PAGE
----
BEIRUT — Syrian President Bashar Assad made a rare public appearance on Saturday by attending prayers for a key Muslim holiday at a mosque in the capital, Damascus, hours after the U.S.-led coalition carried out new airstrikes against Islamic State group militants in Syria.
The airstrikes targeted the militants' positions on Friday night in the eastern town of Shaddadeh, a stronghold of the Islamic State group in the northeastern Syrian province of Hassakeh, according to activists.
The airstrikes caused casualties, the activists said, with one group saying as many as 30 Islamic State fighters were killed. It was the first time Shaddadeh was struck since the U.S.-led campaign began nearly two weeks ago. There was no immediate confirmation from Washington.
The United States and five Arab allies launched an aerial campaign against Islamic State group in Syria on Sept. 23 with the aim of rolling back and ultimately crushing the extremist group, which has created a proto-state spanning the Syria-Iraq border. The militants have also massacred captured Syrian and Iraqi troops, terrorized minorities in both countries and beheaded two American journalists and two British aid workers.
About 30 explosions were heard in and near Shaddadeh on Friday night, according to an activist in Hassakeh province, who added that the targets included several buildings occupied by Islamic State fighters.
"There were deaths for sure," said the activist who goes by the name of Salar al-Kurdi. He spoke over Skype.
The Britain-based Syrian Observatory for Human Rights, which relies on a network of activists around Syria, said as many as 30 fighters from the Islamic State group were killed in the airstrikes on Shaddadeh. It said all the dead were foreign fighters.
Meanwhile, intense fighting continued on the outskirts of Kobani on the Syrian-Turkish border, where Islamic State fighters have been trying to capture the town to open a direct link between their positions in the Syrian province of Aleppo and their stronghold of Raqqa, to the east.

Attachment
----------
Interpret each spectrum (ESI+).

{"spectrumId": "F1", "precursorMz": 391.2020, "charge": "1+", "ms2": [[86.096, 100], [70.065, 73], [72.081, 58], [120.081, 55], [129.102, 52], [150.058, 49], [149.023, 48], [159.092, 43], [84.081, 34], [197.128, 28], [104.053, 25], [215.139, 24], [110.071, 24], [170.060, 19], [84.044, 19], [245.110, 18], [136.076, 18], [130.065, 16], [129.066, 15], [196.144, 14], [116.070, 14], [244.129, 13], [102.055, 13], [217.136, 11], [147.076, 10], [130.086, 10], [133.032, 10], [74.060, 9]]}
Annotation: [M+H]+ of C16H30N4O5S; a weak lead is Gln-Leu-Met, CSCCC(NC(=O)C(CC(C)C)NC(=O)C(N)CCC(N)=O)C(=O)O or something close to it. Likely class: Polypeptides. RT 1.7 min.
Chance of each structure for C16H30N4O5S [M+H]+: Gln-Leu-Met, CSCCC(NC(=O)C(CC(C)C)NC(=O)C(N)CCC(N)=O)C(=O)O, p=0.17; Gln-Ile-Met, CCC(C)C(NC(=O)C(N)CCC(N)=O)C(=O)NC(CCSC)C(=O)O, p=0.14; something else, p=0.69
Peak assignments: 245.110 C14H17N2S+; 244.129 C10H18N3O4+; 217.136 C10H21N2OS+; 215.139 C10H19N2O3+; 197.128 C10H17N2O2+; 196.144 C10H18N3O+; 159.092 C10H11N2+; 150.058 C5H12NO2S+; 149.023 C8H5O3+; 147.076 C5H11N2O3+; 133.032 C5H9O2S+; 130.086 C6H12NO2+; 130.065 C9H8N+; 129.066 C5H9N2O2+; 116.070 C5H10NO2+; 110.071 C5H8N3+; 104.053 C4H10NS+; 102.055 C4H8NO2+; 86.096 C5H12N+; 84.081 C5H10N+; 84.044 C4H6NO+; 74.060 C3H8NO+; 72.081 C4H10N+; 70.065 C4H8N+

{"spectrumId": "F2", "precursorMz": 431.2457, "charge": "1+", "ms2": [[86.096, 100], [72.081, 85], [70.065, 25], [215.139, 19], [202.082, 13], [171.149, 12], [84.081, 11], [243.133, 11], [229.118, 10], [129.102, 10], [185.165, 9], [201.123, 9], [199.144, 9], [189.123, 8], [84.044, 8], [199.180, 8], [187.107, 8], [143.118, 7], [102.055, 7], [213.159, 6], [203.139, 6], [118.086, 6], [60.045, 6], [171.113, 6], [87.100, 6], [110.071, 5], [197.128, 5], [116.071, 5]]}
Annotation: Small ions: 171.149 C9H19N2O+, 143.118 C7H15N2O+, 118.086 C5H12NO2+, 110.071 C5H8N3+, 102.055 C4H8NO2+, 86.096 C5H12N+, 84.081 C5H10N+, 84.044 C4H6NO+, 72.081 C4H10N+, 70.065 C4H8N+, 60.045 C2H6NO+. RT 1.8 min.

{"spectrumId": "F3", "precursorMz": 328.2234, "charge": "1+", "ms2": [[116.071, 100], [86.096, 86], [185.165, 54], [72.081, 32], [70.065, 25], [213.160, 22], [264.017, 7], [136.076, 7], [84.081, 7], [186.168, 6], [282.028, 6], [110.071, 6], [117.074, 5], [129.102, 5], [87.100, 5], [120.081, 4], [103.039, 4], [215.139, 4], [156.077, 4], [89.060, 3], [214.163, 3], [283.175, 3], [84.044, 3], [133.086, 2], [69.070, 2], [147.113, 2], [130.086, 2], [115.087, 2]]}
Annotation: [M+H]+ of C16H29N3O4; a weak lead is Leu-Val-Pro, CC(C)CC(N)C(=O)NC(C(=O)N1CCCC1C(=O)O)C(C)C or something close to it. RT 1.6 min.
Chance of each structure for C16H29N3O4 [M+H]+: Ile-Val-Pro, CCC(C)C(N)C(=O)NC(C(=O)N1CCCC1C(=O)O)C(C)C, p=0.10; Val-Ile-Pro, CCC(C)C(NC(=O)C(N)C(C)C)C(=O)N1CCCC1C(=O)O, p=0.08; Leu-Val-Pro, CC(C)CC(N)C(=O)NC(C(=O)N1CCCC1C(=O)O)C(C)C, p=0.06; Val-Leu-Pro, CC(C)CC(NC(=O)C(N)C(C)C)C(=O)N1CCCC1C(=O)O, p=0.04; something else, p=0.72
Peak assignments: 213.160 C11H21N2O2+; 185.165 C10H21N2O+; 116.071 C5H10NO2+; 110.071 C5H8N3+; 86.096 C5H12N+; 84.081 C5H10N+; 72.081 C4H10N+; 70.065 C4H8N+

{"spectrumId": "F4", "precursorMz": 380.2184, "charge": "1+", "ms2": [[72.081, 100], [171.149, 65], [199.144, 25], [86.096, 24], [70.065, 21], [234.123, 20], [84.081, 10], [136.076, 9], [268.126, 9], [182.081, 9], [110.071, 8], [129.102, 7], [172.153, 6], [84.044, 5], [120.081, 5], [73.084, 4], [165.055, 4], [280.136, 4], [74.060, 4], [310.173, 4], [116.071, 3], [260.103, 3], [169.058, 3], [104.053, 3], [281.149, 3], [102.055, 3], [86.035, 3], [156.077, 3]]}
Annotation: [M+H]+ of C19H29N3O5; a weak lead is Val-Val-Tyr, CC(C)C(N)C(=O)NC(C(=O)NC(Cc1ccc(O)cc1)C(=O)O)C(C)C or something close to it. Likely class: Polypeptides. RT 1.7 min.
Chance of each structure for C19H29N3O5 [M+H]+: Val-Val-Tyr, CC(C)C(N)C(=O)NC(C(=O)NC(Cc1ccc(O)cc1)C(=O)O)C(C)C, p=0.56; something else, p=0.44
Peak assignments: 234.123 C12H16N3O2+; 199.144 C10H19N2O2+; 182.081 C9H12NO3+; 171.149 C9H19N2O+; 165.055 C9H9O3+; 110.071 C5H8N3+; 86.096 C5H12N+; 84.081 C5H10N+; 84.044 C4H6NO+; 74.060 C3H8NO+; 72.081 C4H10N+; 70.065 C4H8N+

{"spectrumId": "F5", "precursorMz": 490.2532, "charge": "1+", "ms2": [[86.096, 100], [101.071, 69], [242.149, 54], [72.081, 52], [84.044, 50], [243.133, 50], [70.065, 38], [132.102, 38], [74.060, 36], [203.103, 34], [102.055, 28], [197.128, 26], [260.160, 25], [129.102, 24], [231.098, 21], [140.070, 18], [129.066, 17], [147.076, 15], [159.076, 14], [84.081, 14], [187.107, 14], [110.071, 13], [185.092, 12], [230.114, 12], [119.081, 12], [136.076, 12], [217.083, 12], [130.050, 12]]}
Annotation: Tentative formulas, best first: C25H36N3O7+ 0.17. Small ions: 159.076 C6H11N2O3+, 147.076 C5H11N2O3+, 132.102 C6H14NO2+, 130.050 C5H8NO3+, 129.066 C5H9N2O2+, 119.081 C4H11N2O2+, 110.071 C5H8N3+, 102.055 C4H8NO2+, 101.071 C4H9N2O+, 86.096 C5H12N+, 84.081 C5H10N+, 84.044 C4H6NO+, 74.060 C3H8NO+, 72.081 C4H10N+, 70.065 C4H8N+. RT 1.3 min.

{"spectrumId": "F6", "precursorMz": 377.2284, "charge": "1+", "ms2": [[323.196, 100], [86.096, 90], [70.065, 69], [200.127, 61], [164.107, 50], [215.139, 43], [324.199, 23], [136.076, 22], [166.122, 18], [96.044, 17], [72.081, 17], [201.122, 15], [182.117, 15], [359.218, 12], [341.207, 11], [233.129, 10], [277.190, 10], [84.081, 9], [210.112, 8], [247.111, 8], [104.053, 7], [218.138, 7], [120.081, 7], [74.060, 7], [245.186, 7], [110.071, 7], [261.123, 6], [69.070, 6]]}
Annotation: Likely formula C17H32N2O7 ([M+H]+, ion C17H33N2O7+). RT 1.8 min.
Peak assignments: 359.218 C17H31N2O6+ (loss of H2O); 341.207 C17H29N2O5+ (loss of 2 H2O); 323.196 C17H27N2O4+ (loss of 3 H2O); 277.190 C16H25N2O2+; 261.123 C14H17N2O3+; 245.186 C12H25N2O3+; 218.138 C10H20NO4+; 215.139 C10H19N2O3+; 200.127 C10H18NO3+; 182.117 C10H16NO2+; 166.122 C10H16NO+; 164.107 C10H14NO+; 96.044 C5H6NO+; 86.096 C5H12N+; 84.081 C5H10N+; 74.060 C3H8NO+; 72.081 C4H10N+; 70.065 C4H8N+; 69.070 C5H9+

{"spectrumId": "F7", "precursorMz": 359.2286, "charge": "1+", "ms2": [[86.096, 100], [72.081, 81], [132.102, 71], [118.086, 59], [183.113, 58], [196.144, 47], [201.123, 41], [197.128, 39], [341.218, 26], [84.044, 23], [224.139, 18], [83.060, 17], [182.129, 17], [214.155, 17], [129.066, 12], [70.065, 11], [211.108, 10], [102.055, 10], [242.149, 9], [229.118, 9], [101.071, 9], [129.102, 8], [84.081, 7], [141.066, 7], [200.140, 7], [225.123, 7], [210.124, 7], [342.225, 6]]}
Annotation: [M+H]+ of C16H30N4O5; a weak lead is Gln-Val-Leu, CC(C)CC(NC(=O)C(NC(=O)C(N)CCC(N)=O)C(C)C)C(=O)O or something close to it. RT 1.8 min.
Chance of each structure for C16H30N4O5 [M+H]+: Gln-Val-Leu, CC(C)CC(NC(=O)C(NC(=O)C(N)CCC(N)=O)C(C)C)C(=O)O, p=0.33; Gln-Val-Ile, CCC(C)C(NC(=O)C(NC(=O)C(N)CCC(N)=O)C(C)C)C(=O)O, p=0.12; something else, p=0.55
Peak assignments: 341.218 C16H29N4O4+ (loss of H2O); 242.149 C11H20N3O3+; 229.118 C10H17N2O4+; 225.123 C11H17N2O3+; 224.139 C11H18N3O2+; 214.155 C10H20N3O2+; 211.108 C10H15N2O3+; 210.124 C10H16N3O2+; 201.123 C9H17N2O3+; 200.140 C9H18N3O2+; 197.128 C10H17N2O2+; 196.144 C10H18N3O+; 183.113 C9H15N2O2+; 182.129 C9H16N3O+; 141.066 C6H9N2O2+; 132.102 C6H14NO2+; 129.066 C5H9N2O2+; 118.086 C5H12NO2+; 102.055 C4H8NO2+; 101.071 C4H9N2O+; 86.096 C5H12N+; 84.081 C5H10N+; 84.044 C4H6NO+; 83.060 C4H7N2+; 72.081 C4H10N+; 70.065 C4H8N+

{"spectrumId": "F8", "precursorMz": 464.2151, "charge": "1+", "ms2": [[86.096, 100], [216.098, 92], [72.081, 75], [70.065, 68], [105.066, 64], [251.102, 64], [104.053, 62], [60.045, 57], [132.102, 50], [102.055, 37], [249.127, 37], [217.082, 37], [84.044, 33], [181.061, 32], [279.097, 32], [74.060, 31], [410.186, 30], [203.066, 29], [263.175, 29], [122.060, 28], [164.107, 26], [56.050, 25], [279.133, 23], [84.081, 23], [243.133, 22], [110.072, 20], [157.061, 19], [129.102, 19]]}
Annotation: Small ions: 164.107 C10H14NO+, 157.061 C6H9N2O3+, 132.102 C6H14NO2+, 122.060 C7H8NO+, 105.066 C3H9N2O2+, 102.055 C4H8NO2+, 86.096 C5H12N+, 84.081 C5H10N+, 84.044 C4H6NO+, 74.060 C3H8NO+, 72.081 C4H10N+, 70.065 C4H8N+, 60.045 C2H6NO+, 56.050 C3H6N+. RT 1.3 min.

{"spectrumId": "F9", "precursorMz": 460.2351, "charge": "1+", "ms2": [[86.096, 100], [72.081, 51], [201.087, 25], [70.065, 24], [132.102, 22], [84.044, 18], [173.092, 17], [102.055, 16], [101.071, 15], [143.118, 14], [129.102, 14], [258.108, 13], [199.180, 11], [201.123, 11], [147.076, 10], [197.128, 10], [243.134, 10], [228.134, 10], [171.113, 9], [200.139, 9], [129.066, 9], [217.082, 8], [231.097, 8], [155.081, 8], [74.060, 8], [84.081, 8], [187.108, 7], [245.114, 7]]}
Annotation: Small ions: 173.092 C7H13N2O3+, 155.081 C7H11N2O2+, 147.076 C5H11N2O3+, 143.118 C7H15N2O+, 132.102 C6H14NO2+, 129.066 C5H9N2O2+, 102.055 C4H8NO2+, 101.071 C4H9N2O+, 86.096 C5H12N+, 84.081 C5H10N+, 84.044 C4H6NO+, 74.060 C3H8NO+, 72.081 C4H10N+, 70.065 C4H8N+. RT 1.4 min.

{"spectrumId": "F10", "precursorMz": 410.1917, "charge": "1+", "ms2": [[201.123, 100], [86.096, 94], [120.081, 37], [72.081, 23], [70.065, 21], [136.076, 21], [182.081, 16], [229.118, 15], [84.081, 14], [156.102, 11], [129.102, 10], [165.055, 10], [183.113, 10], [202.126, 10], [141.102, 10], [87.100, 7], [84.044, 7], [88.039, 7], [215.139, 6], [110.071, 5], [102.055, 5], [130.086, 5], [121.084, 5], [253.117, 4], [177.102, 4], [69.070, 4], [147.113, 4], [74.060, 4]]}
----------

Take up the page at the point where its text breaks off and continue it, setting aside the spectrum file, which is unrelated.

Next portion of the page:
Kobani and its surrounding areas have been under attack since mid-September, with militants capturing dozens of nearby Kurdish villages. The assault, which has forced some 160,000 Syrians to flee, has left the Kurdish militiamen scrambling to repel the militants' advance into the outskirts of the town, also known in Arabic as Ayn Arab.
The Observatory said fighting was focused Saturday on the southwestern edge of the town, adding that members of the Islamic State group were shelling Kobani.
From across the border in Turkey, sounds of heavy machine gun fire could be heard coming from Kobani. It was not immediately clear if the Islamic State group had entered the town itself, defended by fighters of the Kurdish People's Protection Units, or YPK.
Earlier on Friday, the U.S.-led coalition had launched airstrikes near Kobani killing at least five members of the Islamic State group, according to the Observatory.
Nawaf Khalil, a spokesman for Syria's leading Kurdish Democratic Union Party, or PYD, said the coalition airstrikes near Kobani had a "positive effect" and that the militants had failed to capture a strategic hill overlooking the town after five attacks.
In Turkey, a senior special forces police officer was wounded in the head from stray shrapnel from the fighting in Kobani, reported the private Dogan news agency. There was no immediate official confirmation of the incident. The news agency said the officer was being treated in hospital.
Also on the Turkish side, a group of about 200 activists marched toward the border with Syria on Saturday, chanting slogans in support of the Kurdish fighters in Kobani. Turkish troops stopped the group about 50 meters (yards) from the border, then fired tear gas to push them away from the frontier.
Meanwhile, Syrian state television aired footage of Assad praying on Saturday at the al-Numan Bin Bashir mosque in Damascus, along with government officials and the country's Grand Mufti Ahmad Badreddine Hassoun as most Muslims around the world started celebrating the three-day holiday of Eid al-Adha, or Feast of Sacrifice.
During Syria's civil war, which is now in its fourth year and which activists say has killed more than 190,000 people, Assad has been making rare public appearances. Previously, he appeared in public in July, when he attended prayers for the Eid al-Fitr holiday, which marks the end of fasting during the Muslim holy month of Ramadan.
Associated Press writers Mehmet Guzel in Suruc, Turkey, and Albert Aji in Damascus, Syria, contributed to this report.